Gotham City was fashioned after an American metropolis much like New York City or Chicago. In 1939, New York was 90 percent white. The power structure in law enforcement in that city at that time would not have been inclusive of someone who looked like me; that’s the historical fact. But as these stories have continually evolved … not only through the comics but also through the films, they’ve been reinterpreted … to be more contemporary. … [I]f we were to imagine a Gotham City based on an American metropolis, to think of it as a place that’s only inhabited by white people is to be pretty idiotic. To be beholden to the demographic reality of 1939 urban America—what the f–k is the purpose of that?

[Bond, Batman And Bernard Lowe: A Banner Year For Jeffrey Wright, by Laura Schreffler, September 27, 2021]


Gary Oldman, Gotham Police Commissioner James Gordon

The demographic reality of America in 1939, before 1965’s immigration disaster, will always be objectionable relative to the vaunted “Current Year.”  But the past cannot be changed, and will always remind us of what we have lost. As The Great Replacement comes to Gotham, we are supposed to be unconcerned that a character like James Gordon is changed from a hardened white man and ally of Batman, to just another token black. Apparently, we’re supposed to believe the replacement of white characters in the Batman mythology is somehow an improvement.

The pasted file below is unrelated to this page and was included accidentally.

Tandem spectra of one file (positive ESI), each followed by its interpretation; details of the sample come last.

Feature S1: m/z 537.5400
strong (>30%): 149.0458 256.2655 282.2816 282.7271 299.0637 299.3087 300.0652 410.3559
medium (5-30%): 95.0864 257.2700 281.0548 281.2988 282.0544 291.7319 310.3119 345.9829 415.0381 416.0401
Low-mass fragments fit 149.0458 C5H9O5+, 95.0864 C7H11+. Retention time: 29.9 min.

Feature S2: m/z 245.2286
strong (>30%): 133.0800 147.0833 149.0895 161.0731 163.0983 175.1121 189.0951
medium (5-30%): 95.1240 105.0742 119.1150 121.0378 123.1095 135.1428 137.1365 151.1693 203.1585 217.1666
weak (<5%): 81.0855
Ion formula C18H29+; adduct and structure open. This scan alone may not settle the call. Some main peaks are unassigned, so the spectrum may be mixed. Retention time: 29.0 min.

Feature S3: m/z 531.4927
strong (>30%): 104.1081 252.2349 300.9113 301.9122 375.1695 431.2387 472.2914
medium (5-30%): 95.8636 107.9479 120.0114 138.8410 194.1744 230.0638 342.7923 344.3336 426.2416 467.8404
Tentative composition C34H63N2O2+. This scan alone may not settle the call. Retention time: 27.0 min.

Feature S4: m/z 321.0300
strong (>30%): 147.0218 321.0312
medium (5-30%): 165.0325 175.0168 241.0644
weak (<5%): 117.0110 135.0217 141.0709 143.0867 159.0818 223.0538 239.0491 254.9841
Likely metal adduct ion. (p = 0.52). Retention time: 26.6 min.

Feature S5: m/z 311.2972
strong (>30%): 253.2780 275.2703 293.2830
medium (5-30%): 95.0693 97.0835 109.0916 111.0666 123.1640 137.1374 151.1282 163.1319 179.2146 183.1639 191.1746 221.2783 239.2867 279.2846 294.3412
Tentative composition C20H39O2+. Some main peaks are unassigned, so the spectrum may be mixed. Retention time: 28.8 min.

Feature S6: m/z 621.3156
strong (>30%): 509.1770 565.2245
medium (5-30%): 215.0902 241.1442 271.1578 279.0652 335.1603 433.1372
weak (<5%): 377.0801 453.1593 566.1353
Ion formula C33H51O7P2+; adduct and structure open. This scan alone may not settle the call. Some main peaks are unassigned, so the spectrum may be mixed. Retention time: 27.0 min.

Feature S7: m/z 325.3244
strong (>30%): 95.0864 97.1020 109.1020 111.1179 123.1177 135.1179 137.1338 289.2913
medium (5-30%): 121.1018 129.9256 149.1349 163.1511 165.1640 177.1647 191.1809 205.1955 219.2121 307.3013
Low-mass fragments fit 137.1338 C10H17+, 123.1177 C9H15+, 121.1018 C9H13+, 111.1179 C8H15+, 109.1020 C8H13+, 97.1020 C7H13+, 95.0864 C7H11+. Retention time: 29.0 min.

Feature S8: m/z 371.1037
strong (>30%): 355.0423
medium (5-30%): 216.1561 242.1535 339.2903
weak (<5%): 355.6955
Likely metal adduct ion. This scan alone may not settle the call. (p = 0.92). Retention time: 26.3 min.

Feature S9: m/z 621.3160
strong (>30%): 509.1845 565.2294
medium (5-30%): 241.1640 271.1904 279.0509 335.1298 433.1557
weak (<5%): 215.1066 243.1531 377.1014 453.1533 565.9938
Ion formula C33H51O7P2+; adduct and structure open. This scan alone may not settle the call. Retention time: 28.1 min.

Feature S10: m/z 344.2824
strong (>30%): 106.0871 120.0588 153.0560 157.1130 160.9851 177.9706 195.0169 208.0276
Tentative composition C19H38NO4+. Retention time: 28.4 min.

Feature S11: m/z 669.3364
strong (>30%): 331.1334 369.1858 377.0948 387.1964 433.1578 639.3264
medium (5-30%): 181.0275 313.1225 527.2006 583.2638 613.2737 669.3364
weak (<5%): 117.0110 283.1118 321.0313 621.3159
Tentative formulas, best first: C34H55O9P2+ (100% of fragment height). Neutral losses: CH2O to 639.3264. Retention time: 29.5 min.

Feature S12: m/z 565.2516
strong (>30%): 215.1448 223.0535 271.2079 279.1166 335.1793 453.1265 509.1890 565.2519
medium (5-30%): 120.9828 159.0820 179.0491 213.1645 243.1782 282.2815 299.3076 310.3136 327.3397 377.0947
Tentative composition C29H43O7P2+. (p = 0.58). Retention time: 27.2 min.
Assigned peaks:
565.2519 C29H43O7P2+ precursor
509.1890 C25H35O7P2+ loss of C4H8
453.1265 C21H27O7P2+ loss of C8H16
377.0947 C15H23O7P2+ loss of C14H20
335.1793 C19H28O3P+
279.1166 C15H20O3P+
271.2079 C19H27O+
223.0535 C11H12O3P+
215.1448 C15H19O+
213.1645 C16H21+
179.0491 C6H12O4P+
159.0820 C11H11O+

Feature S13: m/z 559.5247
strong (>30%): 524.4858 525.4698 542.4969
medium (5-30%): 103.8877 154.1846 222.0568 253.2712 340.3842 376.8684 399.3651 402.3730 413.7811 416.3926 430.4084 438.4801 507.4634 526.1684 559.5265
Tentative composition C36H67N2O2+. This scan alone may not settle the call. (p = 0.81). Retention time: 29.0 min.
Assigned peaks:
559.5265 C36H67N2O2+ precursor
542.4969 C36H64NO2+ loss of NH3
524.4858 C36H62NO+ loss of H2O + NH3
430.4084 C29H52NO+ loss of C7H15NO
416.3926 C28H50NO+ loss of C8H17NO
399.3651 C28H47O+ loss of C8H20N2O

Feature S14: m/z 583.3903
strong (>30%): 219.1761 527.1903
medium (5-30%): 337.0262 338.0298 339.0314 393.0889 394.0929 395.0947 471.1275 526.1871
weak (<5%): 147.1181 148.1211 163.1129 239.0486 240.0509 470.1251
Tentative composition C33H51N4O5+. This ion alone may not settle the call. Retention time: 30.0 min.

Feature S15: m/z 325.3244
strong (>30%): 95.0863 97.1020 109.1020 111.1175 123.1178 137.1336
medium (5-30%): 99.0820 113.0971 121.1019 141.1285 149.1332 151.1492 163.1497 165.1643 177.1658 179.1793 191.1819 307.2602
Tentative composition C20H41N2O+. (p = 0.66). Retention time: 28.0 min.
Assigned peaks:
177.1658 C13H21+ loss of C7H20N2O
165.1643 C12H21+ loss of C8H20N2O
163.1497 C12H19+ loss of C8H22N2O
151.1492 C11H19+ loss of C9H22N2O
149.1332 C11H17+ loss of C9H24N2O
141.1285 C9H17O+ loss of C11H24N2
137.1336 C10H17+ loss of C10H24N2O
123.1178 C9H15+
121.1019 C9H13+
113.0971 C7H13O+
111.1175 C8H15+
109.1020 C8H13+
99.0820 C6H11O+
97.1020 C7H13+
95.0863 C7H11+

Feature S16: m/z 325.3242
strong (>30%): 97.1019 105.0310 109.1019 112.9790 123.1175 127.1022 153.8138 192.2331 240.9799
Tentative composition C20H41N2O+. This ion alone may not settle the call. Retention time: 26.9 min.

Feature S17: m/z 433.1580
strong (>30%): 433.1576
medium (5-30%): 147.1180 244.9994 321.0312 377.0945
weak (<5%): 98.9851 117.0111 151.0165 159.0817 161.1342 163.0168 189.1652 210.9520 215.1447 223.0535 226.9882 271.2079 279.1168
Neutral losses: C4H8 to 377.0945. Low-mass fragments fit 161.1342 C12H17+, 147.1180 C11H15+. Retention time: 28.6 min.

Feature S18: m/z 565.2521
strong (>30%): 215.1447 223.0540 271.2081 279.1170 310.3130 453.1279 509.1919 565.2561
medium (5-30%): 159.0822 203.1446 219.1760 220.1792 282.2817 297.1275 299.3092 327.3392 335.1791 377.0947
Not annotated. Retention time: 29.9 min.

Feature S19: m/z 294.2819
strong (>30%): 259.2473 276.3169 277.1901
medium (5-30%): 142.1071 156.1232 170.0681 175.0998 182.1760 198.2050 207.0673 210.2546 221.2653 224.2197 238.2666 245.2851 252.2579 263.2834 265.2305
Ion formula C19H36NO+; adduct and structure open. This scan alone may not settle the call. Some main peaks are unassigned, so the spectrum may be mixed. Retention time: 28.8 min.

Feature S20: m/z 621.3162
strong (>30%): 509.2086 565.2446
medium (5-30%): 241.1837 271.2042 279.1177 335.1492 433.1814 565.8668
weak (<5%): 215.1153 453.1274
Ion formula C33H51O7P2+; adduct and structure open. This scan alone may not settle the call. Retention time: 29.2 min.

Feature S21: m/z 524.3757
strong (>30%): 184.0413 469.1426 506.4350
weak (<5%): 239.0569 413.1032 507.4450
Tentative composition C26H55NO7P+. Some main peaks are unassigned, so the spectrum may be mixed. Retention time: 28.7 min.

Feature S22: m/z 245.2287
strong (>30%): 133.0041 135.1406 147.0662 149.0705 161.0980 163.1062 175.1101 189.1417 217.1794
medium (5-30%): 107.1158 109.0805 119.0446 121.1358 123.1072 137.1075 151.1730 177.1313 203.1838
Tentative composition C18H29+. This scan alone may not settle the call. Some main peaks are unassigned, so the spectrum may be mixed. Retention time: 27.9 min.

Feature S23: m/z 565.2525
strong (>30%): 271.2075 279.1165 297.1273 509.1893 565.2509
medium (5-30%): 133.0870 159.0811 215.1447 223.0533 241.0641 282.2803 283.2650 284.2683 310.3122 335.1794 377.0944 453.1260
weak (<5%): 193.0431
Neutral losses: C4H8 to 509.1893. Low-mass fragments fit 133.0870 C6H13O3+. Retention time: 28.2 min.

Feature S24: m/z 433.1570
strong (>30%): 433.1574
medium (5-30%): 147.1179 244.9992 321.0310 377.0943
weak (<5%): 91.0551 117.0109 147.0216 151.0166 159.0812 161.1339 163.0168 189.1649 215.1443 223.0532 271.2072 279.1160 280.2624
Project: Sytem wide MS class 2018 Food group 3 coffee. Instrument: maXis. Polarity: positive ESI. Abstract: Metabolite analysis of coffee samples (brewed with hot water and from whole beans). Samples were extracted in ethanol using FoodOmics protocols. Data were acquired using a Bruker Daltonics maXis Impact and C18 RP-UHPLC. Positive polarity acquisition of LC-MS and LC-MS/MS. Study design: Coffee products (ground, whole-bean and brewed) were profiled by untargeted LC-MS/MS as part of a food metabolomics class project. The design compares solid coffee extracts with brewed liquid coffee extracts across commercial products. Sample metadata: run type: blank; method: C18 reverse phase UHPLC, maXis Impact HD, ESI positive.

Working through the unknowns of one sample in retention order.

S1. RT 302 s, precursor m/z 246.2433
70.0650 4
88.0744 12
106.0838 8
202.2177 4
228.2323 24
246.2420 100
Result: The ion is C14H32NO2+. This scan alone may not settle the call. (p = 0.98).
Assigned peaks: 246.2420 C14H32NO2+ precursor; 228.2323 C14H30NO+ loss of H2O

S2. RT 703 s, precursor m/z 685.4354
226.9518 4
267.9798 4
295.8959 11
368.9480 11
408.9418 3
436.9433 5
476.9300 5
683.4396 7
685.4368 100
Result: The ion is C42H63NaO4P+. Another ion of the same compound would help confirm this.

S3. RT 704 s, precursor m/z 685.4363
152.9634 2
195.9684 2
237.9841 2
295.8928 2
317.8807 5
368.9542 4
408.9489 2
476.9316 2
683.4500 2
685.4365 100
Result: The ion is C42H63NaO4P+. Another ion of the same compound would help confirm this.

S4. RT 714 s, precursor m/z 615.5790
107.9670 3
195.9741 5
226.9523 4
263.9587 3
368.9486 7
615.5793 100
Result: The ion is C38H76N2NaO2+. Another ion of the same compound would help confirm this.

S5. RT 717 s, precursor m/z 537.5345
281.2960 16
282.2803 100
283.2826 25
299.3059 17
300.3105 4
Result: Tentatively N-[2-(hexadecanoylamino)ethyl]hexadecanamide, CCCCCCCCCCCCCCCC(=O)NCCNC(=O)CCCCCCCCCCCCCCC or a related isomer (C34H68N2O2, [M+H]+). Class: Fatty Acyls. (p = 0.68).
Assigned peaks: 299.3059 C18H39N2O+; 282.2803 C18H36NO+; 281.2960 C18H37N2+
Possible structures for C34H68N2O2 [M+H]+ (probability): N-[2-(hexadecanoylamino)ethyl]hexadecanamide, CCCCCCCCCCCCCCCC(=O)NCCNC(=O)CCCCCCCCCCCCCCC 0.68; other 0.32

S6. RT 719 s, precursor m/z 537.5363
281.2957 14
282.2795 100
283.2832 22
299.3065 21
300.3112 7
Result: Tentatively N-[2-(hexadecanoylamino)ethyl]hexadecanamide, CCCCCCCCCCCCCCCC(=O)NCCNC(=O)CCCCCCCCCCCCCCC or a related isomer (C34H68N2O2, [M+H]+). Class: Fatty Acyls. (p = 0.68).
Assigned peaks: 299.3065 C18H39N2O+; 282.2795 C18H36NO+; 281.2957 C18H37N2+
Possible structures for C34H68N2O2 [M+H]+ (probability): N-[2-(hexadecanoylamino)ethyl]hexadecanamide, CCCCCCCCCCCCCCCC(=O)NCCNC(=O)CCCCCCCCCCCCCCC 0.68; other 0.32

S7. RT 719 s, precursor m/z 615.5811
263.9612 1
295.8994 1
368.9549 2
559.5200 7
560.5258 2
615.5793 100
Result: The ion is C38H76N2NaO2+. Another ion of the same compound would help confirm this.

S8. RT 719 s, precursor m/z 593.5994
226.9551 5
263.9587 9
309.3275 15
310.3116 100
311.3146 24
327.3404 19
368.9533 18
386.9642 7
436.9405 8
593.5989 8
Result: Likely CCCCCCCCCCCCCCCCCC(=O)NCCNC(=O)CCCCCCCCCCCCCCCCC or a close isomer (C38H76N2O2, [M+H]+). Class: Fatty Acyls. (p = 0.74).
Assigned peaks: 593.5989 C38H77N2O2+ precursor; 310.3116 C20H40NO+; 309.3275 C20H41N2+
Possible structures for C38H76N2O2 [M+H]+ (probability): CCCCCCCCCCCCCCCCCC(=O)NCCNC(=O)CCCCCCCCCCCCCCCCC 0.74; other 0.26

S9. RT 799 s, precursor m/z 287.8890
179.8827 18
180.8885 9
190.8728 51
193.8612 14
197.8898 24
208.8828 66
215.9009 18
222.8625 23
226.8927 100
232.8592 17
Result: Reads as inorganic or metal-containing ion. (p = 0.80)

But that’s where The Batman—and the rest of the superhero business—is in Woke America, 2022. And this raises some serious questions.

As The Batman, Bruce Wayne must save Gotham, but for whom? Why should the son of the most privileged white family in Gotham risk his life to save the city if his family’s past is nothing but white privilege and supremacy? Remember, the bisexual, multiracial Catwoman, who also happens to be his love interest, said The Riddler’s victims were nothing but “white privileged assholes.”

The Batman is enjoyable, but it feels more like a goodbye to the white hero—instead of the start of another series. In fact, that’s probably what it is.